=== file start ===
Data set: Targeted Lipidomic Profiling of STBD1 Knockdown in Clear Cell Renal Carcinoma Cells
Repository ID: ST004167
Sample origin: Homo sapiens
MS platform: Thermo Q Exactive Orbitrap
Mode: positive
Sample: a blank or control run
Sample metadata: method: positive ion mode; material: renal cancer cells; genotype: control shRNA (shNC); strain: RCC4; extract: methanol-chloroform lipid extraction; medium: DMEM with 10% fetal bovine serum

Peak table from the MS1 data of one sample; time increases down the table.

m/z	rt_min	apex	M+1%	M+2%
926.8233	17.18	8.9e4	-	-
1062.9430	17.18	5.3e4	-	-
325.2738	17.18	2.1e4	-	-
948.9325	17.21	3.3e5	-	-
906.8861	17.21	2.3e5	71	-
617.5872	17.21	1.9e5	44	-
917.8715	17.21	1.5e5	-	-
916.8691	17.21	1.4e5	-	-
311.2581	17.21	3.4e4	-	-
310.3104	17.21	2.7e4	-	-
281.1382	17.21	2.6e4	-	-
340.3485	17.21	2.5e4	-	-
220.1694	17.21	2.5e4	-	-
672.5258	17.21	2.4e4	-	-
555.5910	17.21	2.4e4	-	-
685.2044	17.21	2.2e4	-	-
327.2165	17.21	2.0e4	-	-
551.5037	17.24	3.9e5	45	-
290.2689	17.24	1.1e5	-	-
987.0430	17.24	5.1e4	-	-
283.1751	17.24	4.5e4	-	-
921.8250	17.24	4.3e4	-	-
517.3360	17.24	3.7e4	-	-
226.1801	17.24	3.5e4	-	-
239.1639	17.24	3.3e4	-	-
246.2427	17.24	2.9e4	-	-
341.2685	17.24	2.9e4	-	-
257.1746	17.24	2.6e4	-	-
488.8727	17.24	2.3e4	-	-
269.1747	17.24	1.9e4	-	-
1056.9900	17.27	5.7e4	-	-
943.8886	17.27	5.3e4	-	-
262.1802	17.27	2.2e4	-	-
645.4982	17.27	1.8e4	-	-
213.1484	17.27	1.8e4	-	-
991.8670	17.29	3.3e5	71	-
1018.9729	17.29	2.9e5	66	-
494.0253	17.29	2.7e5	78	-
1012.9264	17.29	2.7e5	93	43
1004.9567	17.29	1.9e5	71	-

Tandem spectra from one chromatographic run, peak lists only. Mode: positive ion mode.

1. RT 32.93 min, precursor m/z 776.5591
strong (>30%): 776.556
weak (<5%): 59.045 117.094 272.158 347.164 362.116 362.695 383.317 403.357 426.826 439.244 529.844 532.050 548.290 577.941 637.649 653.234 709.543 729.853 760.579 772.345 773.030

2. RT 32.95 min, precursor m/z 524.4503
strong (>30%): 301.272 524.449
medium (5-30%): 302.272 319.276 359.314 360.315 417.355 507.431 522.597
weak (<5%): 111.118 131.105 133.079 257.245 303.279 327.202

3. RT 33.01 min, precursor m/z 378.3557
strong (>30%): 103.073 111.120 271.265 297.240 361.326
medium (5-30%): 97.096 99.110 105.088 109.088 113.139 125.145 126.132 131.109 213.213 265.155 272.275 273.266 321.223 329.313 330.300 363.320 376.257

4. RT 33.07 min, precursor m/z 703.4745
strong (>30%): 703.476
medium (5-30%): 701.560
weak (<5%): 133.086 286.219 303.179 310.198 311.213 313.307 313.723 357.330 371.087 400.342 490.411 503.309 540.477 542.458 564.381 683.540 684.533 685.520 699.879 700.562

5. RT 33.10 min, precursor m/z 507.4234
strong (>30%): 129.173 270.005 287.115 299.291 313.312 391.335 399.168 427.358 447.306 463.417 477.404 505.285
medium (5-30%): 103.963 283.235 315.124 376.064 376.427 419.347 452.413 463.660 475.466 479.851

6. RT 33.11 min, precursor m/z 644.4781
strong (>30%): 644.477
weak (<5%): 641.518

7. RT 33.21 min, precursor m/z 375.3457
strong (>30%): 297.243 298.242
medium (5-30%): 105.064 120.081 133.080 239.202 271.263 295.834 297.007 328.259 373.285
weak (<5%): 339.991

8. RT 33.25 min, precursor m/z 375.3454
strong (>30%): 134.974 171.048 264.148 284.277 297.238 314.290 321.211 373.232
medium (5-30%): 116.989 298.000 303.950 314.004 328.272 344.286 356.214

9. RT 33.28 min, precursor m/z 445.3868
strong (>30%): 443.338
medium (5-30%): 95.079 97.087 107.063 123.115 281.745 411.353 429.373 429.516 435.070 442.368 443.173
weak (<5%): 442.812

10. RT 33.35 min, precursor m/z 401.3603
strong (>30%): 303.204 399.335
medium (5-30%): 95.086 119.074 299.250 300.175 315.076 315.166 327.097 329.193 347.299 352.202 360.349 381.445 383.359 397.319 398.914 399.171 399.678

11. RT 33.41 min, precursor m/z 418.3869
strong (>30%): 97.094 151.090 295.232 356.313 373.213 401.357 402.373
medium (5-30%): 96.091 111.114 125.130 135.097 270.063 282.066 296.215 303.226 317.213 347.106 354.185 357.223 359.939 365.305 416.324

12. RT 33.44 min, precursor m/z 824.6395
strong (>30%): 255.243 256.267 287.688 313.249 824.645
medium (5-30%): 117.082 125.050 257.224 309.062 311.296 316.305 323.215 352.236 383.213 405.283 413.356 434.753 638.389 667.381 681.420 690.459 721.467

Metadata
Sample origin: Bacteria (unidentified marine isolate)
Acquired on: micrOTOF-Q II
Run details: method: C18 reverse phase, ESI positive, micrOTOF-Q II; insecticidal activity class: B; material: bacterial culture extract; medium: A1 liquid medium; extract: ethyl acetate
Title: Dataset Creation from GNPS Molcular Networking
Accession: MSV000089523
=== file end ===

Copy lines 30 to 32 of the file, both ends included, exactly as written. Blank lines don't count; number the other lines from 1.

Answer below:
283.1751	17.24	4.5e4	-	-
921.8250	17.24	4.3e4	-	-
517.3360	17.24	3.7e4	-	-